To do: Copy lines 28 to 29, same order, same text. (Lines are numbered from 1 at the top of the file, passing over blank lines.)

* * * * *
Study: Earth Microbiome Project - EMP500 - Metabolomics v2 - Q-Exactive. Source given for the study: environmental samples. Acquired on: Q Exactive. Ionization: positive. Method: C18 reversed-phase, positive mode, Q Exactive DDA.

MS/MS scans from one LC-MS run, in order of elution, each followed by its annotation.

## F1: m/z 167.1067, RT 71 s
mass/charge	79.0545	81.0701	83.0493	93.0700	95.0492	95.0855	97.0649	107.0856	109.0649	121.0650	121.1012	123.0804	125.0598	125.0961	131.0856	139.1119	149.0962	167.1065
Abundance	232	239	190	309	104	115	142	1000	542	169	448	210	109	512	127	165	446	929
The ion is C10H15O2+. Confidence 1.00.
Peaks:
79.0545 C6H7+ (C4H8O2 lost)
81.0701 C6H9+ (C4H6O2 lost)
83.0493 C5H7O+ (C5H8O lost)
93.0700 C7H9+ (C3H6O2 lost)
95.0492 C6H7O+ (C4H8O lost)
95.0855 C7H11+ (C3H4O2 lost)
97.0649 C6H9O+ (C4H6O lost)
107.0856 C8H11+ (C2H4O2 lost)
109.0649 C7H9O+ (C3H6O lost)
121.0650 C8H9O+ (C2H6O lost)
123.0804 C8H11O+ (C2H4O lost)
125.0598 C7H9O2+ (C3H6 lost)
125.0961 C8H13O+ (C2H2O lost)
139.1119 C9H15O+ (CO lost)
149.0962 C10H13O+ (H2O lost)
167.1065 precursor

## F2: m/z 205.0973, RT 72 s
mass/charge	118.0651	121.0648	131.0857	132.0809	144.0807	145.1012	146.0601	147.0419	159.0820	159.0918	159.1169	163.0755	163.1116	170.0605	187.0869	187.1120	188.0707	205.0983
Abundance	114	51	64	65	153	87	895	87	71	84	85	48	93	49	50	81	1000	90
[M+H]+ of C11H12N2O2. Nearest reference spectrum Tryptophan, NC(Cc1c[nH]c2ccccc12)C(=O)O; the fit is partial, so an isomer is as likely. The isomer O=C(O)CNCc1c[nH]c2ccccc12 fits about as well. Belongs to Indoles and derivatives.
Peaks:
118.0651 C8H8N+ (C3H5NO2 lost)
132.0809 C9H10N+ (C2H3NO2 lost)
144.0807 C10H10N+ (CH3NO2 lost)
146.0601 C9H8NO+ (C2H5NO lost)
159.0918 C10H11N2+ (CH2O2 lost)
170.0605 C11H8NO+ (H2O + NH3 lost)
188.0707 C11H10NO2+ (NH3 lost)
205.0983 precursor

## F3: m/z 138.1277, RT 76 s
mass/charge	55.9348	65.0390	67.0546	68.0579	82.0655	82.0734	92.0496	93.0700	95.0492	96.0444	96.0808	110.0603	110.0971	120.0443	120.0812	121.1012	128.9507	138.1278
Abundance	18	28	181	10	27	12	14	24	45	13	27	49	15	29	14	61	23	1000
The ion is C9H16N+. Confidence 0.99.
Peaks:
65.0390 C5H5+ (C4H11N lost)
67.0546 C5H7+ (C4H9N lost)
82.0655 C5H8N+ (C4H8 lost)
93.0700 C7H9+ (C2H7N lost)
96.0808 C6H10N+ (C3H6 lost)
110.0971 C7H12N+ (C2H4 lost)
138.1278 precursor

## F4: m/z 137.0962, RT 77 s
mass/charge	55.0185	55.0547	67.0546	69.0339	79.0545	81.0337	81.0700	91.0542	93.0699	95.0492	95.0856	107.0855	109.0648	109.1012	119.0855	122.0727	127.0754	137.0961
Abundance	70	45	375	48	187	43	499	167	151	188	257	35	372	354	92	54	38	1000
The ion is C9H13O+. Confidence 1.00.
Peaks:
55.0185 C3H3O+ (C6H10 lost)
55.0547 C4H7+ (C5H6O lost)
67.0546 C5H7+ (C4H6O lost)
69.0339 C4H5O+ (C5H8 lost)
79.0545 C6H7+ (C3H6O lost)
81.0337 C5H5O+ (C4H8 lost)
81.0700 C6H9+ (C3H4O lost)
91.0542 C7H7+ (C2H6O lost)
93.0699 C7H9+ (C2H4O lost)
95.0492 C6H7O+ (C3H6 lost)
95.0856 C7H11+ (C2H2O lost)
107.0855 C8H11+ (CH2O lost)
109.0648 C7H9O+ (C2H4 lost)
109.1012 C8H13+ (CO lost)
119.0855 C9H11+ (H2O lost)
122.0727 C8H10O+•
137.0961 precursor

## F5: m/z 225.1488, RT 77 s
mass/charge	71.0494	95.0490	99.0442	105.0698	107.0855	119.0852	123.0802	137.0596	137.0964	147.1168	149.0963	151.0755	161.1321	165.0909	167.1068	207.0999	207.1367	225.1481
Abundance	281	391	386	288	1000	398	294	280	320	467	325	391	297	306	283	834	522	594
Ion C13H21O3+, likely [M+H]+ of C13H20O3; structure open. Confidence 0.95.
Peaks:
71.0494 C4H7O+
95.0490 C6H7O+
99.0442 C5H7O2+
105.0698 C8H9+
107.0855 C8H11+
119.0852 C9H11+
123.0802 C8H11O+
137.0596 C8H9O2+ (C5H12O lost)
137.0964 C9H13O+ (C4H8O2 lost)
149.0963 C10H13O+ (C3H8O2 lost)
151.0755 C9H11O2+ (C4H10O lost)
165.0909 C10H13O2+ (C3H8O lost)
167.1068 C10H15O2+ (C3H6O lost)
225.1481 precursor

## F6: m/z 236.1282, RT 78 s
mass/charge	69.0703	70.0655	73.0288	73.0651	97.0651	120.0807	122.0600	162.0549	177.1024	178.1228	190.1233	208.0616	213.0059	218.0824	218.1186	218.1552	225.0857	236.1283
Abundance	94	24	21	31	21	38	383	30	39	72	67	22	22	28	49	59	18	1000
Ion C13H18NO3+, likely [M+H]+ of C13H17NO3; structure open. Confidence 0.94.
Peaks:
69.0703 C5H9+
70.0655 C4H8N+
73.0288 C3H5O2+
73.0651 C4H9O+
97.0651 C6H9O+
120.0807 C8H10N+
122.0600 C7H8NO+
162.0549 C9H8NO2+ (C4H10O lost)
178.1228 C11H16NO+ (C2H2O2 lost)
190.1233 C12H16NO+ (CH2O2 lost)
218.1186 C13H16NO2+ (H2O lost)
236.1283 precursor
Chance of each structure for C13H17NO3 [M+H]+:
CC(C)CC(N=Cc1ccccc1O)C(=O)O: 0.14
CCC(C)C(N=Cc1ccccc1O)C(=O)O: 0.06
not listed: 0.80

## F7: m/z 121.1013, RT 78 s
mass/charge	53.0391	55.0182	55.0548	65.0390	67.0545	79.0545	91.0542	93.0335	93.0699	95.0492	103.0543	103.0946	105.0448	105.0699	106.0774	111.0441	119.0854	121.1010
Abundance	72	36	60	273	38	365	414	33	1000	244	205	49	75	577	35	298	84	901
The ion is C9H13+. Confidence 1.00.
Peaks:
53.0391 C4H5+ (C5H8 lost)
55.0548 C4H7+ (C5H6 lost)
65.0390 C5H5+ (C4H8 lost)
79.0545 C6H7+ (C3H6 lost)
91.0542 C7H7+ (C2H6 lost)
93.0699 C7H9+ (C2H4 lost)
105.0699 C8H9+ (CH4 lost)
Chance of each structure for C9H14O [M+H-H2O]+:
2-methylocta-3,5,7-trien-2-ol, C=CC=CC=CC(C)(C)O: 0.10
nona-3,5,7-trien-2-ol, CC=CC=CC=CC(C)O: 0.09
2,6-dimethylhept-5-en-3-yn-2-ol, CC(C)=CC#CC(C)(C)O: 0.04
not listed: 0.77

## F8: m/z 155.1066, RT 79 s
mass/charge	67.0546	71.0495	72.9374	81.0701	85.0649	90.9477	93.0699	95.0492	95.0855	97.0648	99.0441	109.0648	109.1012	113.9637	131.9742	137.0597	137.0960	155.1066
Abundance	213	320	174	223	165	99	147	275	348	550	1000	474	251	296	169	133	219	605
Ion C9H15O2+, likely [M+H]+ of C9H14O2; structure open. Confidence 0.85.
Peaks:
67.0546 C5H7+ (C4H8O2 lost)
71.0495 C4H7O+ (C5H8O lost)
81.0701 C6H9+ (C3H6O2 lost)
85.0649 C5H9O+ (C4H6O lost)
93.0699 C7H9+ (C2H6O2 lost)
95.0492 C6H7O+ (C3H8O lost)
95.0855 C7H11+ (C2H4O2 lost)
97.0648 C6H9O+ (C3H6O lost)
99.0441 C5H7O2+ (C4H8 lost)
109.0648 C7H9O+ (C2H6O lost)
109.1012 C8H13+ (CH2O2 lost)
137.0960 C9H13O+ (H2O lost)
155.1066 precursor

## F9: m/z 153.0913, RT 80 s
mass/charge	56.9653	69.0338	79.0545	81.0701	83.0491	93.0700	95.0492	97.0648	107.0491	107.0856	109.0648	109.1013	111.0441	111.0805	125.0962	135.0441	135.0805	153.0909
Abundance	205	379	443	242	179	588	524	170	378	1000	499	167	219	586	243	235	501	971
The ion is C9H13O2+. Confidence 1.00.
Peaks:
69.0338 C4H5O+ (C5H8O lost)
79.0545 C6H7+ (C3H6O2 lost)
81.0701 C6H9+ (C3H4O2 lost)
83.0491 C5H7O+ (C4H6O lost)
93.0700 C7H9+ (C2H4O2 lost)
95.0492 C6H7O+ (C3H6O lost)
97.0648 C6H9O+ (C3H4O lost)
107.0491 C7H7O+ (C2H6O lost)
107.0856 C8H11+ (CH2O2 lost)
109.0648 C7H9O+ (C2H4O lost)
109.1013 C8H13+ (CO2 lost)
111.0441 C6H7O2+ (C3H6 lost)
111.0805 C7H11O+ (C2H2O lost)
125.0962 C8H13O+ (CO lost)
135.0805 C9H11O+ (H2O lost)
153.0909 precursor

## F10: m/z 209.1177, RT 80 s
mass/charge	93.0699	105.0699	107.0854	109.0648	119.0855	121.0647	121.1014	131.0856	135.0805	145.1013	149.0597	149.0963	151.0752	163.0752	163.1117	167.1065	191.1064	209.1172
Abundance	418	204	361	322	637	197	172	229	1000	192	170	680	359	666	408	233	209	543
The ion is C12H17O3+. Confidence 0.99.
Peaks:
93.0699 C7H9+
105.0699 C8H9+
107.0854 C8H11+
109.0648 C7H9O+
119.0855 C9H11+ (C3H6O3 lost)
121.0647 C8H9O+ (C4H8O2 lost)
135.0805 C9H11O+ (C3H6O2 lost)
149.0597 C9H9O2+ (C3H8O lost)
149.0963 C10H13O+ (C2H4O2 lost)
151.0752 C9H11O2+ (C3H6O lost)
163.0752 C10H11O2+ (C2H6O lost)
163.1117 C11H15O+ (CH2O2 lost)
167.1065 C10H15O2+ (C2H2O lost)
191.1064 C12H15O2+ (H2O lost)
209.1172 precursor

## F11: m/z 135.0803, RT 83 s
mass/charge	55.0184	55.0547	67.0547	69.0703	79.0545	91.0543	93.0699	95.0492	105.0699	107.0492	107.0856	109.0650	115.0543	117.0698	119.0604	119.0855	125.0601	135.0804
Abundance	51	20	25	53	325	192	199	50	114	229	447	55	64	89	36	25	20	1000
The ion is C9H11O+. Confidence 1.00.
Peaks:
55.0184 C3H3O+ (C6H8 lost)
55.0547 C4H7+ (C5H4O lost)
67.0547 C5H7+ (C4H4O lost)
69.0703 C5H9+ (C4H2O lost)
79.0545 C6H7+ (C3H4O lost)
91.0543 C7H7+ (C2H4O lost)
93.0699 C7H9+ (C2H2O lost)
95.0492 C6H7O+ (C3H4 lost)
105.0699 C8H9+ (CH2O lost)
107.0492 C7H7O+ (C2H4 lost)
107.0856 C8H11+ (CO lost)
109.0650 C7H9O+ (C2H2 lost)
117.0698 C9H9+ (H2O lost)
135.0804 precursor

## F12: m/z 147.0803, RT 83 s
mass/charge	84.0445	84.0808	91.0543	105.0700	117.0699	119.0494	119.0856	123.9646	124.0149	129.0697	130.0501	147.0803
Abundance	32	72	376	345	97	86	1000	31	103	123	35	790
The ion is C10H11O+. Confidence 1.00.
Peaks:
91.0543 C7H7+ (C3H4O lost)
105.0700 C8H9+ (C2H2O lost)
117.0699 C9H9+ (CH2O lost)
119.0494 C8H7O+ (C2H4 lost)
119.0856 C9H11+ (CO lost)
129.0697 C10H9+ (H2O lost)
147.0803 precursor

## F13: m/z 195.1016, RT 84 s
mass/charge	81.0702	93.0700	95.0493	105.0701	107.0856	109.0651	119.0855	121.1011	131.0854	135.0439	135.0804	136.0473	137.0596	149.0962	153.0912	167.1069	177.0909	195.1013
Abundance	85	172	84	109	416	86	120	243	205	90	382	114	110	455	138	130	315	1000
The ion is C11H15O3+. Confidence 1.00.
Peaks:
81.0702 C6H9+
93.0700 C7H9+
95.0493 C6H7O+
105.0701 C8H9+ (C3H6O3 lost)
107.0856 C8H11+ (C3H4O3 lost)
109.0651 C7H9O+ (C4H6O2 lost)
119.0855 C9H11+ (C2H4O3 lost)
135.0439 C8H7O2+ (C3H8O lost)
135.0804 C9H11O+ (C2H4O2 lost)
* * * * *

Peaks:
118.0651 C8H8N+ (C3H5NO2 lost)